The world is abuzz with talk of wearables, and they were everywhere at the Intel Developer Forum (IDF) in San Francisco this week. From tech-infused bracelets created by fashion brand Fossil to pictures of rhinos wearing smart tracking devices, the Internet of Things (IoT) was front and center. One of the most exciting areas showcased was the development of IoT applications for industrial machines, which Intel CEO Brian Krzanich described as “wearables for machines.”

Here’s what he meant: Industrial companies are outfitting machines with sensors to capture tons of data about performance that can be used to identify maintenance needs before they become issues, increase productivity, and lower costs. Improving asset performance management can have a real business impact, but for the machines to truly join the Internet of Things they will need to be able to talk to each other.

Industrial and technology companies are partnering to enable developers to build the tools to connect devices and gain greater insights that drive efficiency. The vision is to make the world more efficient, safer, and faster to build the Industrial Internet. General Electric, IBM, Cisco, AT&T, and Intel launched the Industrial Internet Consortium (IIC) to define standards that will enable interoperability beyond any one manufacturer and facilitate faster growth. The consortium now has over 80 members.

Representatives from the IIC’s founding organizations took the stage at a breakout session to talk about how the Internet of Things is being extended into industry. The Industrial Internet encompasses a huge breadth of solutions ranging from the basic monitoring of a medical sensor to the complex analytics and optimization powered by thousands of sensors in an oil field. The flexibility to scale across the breadth of IoT implementations while delivering on the core requirements such as end-to-end security is key to successfully developing solutions for customers.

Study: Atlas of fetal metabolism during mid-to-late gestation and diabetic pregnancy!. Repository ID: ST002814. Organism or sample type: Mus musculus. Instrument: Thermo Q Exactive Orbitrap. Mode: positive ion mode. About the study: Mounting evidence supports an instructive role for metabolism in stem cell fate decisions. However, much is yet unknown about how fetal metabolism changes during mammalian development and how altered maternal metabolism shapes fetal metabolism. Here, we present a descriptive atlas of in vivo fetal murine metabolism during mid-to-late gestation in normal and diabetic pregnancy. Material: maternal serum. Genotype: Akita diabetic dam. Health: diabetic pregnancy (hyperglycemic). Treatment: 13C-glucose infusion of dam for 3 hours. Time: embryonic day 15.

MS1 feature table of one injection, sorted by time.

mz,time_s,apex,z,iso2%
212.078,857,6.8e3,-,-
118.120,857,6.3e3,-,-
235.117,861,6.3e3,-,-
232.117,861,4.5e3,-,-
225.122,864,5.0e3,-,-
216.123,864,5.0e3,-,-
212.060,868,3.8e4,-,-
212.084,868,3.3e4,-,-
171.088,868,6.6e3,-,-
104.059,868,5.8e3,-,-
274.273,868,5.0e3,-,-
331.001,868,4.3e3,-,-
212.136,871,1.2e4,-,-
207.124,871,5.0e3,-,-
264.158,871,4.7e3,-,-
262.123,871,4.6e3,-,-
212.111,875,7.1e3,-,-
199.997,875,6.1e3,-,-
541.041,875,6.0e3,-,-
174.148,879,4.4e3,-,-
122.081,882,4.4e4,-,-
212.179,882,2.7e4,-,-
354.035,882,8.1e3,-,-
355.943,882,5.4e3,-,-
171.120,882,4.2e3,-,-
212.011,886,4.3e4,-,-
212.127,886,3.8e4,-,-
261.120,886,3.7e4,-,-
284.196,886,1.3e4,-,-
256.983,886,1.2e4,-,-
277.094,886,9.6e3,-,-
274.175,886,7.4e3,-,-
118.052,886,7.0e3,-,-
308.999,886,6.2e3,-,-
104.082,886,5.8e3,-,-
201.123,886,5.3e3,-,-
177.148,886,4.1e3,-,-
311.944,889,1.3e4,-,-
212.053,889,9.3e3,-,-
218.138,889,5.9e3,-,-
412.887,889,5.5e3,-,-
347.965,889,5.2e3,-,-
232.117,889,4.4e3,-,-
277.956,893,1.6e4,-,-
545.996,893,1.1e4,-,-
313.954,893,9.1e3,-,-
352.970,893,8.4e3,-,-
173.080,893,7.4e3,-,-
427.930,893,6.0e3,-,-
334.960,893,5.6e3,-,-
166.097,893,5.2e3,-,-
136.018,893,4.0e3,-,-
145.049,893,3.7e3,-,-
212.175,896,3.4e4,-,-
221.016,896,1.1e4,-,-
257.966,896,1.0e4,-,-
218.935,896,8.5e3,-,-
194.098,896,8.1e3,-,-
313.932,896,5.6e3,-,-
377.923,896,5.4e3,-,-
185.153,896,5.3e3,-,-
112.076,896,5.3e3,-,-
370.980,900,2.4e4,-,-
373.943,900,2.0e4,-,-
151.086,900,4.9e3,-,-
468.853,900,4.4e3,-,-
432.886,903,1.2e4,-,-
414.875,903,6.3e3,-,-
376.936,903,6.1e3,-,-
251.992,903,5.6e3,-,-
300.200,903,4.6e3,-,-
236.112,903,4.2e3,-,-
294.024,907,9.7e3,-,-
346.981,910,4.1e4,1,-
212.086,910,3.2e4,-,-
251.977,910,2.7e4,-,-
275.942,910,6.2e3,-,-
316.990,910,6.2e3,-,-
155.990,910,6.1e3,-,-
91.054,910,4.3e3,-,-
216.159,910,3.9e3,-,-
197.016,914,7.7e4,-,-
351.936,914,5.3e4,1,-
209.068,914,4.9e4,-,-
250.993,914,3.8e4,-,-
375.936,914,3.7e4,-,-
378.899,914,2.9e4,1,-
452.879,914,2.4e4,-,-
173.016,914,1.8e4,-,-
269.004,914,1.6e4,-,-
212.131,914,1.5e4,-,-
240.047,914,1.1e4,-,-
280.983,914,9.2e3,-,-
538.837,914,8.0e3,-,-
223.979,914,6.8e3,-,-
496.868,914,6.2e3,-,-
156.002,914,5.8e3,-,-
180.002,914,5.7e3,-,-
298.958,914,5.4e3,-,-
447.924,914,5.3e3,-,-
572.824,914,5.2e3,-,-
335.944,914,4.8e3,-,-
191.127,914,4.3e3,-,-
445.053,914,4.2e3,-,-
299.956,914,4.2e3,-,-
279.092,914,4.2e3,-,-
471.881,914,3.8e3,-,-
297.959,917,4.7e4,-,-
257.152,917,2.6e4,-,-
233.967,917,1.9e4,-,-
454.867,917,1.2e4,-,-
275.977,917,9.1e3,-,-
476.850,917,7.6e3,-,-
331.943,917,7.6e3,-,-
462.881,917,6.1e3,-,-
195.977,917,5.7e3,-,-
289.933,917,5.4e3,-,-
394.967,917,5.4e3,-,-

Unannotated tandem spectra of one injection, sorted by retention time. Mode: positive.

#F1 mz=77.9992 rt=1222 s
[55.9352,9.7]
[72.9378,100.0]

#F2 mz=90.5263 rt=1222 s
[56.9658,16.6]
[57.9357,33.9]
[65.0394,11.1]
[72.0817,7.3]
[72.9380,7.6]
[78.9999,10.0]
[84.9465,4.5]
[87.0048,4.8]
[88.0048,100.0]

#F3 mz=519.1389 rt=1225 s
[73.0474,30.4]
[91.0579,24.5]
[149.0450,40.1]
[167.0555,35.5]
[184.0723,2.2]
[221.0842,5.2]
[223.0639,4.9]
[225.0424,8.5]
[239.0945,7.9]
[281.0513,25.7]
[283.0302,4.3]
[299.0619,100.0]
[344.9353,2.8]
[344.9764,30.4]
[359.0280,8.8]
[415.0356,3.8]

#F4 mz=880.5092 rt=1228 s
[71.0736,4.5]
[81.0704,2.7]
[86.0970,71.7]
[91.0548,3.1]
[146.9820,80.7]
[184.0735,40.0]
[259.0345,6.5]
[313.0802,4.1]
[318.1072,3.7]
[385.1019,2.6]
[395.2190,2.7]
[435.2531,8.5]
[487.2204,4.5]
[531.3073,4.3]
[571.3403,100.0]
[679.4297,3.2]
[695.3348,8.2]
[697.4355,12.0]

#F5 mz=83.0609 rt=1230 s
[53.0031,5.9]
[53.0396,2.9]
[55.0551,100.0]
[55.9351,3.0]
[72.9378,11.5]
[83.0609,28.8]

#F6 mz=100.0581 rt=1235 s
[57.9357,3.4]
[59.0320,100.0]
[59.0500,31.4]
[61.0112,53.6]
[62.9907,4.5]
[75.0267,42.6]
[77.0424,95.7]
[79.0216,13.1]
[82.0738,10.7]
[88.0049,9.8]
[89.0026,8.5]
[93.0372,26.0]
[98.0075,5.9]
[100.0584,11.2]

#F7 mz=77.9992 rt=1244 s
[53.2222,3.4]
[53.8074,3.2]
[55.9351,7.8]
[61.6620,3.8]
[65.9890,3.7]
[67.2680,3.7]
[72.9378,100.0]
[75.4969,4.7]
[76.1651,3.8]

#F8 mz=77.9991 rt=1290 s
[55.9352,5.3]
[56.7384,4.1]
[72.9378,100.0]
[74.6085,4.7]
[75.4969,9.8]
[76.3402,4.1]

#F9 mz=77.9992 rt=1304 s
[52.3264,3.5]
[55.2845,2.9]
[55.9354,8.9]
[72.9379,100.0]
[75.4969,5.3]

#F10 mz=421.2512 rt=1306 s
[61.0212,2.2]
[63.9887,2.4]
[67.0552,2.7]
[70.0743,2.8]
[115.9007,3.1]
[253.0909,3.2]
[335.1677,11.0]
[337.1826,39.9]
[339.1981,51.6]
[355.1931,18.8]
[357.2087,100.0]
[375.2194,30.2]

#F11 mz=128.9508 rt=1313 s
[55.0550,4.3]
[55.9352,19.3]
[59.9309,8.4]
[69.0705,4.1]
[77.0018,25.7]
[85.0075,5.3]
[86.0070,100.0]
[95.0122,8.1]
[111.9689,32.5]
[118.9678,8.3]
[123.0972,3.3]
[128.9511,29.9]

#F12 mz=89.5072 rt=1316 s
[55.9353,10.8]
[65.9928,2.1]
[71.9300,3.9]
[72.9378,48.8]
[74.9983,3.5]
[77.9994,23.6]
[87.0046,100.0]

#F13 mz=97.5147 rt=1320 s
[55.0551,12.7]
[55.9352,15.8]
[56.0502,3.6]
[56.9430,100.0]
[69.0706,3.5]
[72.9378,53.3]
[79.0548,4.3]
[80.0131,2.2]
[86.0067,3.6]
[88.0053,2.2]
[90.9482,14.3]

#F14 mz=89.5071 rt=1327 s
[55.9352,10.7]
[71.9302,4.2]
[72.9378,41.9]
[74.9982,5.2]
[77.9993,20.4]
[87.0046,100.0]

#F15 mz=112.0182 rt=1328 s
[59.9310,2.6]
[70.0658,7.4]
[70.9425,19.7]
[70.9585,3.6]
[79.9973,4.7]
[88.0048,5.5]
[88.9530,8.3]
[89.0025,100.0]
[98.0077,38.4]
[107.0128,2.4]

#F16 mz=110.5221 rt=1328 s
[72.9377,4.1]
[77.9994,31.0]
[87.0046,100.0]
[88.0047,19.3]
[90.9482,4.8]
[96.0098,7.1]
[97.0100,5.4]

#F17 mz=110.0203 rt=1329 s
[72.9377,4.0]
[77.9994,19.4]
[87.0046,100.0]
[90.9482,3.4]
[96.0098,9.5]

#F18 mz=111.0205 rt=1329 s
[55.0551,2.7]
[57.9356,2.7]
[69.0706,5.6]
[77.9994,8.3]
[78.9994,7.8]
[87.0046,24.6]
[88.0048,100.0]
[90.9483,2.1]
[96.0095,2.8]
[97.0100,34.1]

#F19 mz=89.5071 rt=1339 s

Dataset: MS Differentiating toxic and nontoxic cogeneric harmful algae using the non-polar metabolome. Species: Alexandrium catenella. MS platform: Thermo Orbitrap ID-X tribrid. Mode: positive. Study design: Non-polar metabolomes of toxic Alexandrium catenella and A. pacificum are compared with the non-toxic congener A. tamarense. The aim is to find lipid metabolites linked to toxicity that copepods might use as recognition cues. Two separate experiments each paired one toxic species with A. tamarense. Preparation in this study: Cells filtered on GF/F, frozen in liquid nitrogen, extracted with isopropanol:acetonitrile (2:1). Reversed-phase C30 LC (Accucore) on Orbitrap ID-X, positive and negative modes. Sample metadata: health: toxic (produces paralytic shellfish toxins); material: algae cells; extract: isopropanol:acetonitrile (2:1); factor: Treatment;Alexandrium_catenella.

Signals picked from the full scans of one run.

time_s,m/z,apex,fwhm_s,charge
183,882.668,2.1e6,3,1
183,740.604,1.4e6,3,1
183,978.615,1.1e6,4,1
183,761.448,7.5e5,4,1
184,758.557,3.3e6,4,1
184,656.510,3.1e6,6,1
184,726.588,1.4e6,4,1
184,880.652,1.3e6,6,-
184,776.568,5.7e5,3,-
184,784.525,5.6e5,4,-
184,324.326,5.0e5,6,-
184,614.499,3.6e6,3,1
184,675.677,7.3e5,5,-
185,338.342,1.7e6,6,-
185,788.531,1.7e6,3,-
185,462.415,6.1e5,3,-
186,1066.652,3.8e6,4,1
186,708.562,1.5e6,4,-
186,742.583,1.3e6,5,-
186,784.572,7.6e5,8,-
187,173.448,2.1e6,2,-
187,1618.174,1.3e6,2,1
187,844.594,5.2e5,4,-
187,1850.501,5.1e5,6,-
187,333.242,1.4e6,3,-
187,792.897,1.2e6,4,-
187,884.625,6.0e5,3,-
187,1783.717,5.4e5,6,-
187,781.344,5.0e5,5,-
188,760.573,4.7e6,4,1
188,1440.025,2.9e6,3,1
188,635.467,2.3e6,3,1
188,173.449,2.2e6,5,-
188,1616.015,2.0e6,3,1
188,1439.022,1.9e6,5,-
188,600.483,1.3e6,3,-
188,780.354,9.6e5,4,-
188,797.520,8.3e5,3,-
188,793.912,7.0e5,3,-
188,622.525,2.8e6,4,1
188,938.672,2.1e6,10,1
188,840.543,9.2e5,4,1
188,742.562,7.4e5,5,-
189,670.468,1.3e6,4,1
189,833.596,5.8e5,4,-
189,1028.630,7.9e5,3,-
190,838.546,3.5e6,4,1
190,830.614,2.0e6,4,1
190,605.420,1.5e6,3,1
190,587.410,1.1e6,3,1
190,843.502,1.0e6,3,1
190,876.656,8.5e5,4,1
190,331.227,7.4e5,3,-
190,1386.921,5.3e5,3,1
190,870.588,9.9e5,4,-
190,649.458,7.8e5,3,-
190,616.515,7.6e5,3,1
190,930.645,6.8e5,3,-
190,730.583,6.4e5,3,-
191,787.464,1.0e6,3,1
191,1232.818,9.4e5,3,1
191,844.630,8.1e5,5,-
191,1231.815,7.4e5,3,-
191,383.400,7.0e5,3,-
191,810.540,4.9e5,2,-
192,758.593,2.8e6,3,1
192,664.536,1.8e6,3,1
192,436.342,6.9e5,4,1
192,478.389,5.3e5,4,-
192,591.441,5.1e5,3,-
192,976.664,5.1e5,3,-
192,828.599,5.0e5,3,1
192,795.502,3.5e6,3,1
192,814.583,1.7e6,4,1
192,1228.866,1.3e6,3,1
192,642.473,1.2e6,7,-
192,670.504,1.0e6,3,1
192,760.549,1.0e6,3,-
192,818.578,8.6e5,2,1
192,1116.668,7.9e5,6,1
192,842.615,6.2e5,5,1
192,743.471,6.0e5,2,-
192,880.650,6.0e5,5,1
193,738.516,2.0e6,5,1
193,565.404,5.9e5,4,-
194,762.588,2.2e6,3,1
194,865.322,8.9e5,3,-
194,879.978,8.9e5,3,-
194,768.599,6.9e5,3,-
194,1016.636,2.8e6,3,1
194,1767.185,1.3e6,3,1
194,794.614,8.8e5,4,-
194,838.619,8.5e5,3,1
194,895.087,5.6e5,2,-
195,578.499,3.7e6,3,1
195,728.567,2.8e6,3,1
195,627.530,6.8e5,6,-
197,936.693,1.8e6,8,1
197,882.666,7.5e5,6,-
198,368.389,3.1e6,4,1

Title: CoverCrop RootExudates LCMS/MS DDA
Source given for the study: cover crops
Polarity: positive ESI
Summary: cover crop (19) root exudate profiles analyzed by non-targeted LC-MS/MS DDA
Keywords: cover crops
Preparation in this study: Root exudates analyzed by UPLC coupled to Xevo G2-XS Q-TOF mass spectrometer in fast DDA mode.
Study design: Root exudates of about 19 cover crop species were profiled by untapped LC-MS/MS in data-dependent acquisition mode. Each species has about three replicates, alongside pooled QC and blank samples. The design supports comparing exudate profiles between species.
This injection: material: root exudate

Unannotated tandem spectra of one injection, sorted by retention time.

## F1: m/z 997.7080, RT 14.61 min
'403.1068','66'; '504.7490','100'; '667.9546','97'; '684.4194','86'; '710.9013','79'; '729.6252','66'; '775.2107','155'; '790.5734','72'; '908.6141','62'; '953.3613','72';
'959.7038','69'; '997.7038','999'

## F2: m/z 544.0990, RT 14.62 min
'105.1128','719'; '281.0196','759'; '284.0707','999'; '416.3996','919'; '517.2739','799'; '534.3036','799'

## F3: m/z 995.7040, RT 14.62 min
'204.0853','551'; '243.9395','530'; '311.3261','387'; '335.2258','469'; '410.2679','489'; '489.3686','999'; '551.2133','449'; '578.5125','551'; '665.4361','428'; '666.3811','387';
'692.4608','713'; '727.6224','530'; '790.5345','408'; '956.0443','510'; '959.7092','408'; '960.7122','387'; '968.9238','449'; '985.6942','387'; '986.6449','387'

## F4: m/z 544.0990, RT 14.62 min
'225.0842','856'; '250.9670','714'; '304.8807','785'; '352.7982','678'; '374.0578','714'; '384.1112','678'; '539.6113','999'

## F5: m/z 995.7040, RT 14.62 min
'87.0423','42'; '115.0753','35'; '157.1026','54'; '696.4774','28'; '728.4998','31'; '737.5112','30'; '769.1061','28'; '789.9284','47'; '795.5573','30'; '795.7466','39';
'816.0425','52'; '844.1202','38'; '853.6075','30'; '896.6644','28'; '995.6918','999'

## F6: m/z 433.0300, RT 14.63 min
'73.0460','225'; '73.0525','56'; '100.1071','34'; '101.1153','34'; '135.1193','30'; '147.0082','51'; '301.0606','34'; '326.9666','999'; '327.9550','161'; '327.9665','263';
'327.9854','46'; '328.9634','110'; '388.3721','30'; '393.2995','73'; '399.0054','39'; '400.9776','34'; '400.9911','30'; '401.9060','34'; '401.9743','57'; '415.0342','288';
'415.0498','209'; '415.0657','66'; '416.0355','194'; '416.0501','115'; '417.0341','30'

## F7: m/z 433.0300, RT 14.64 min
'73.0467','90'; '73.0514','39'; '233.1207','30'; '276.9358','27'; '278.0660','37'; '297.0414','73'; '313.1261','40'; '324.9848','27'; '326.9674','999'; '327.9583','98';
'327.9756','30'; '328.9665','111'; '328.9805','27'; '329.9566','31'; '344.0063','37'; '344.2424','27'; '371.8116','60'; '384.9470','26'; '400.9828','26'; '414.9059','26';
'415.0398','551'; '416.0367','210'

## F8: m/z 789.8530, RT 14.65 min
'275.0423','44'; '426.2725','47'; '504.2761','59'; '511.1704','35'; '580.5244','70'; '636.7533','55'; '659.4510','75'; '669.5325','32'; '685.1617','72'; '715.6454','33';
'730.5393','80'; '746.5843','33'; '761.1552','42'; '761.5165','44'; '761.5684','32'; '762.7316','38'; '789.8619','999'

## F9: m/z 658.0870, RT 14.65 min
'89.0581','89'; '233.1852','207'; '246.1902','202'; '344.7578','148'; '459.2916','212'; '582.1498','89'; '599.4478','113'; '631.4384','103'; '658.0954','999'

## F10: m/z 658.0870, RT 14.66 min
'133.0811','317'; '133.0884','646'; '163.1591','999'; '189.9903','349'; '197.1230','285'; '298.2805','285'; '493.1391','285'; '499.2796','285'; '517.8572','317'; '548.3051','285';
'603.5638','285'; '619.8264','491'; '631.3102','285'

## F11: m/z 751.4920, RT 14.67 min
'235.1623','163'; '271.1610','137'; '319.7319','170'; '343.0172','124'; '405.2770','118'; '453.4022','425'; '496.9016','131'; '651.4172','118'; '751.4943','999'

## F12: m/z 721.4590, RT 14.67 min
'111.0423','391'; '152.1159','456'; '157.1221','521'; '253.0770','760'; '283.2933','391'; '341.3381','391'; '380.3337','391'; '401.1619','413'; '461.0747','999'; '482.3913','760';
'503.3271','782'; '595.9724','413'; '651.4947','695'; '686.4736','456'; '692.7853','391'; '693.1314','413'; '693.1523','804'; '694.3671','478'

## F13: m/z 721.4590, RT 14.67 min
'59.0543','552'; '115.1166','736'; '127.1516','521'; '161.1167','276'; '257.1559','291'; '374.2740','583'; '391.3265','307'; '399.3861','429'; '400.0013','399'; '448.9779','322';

GE is leveraging Intel-based gateways, for example, to tap into data from multiple sources including legacy devices such as those on energy equipment that has been in the ground for more than 20 years. They are building a suite of GE Predictivity™ solutions on the Predix™ software platform to address opportunities where customers need to connect data from both GE and non-GE machines. This powers more flexible solutions that deliver greater value to customers.

“We are collaborating with Intel around how to make machines intelligent and be able to run analytics at the device, at the gateway, and in the cloud,” commented GE Software CMO John Magee. “We are delighted that Intel technology enables Predix and Predicitivity.”

As GE continues rolling out Predictivity solutions, the Industrial Internet is taking shape alongside the Internet of Things. From consumer to workplace to machine wearables and beyond, the convergence of big data and advanced analytics, connectivity, and software is re-dressing the world for new levels of success.

About the author

Kathryn Kilner

GE Digital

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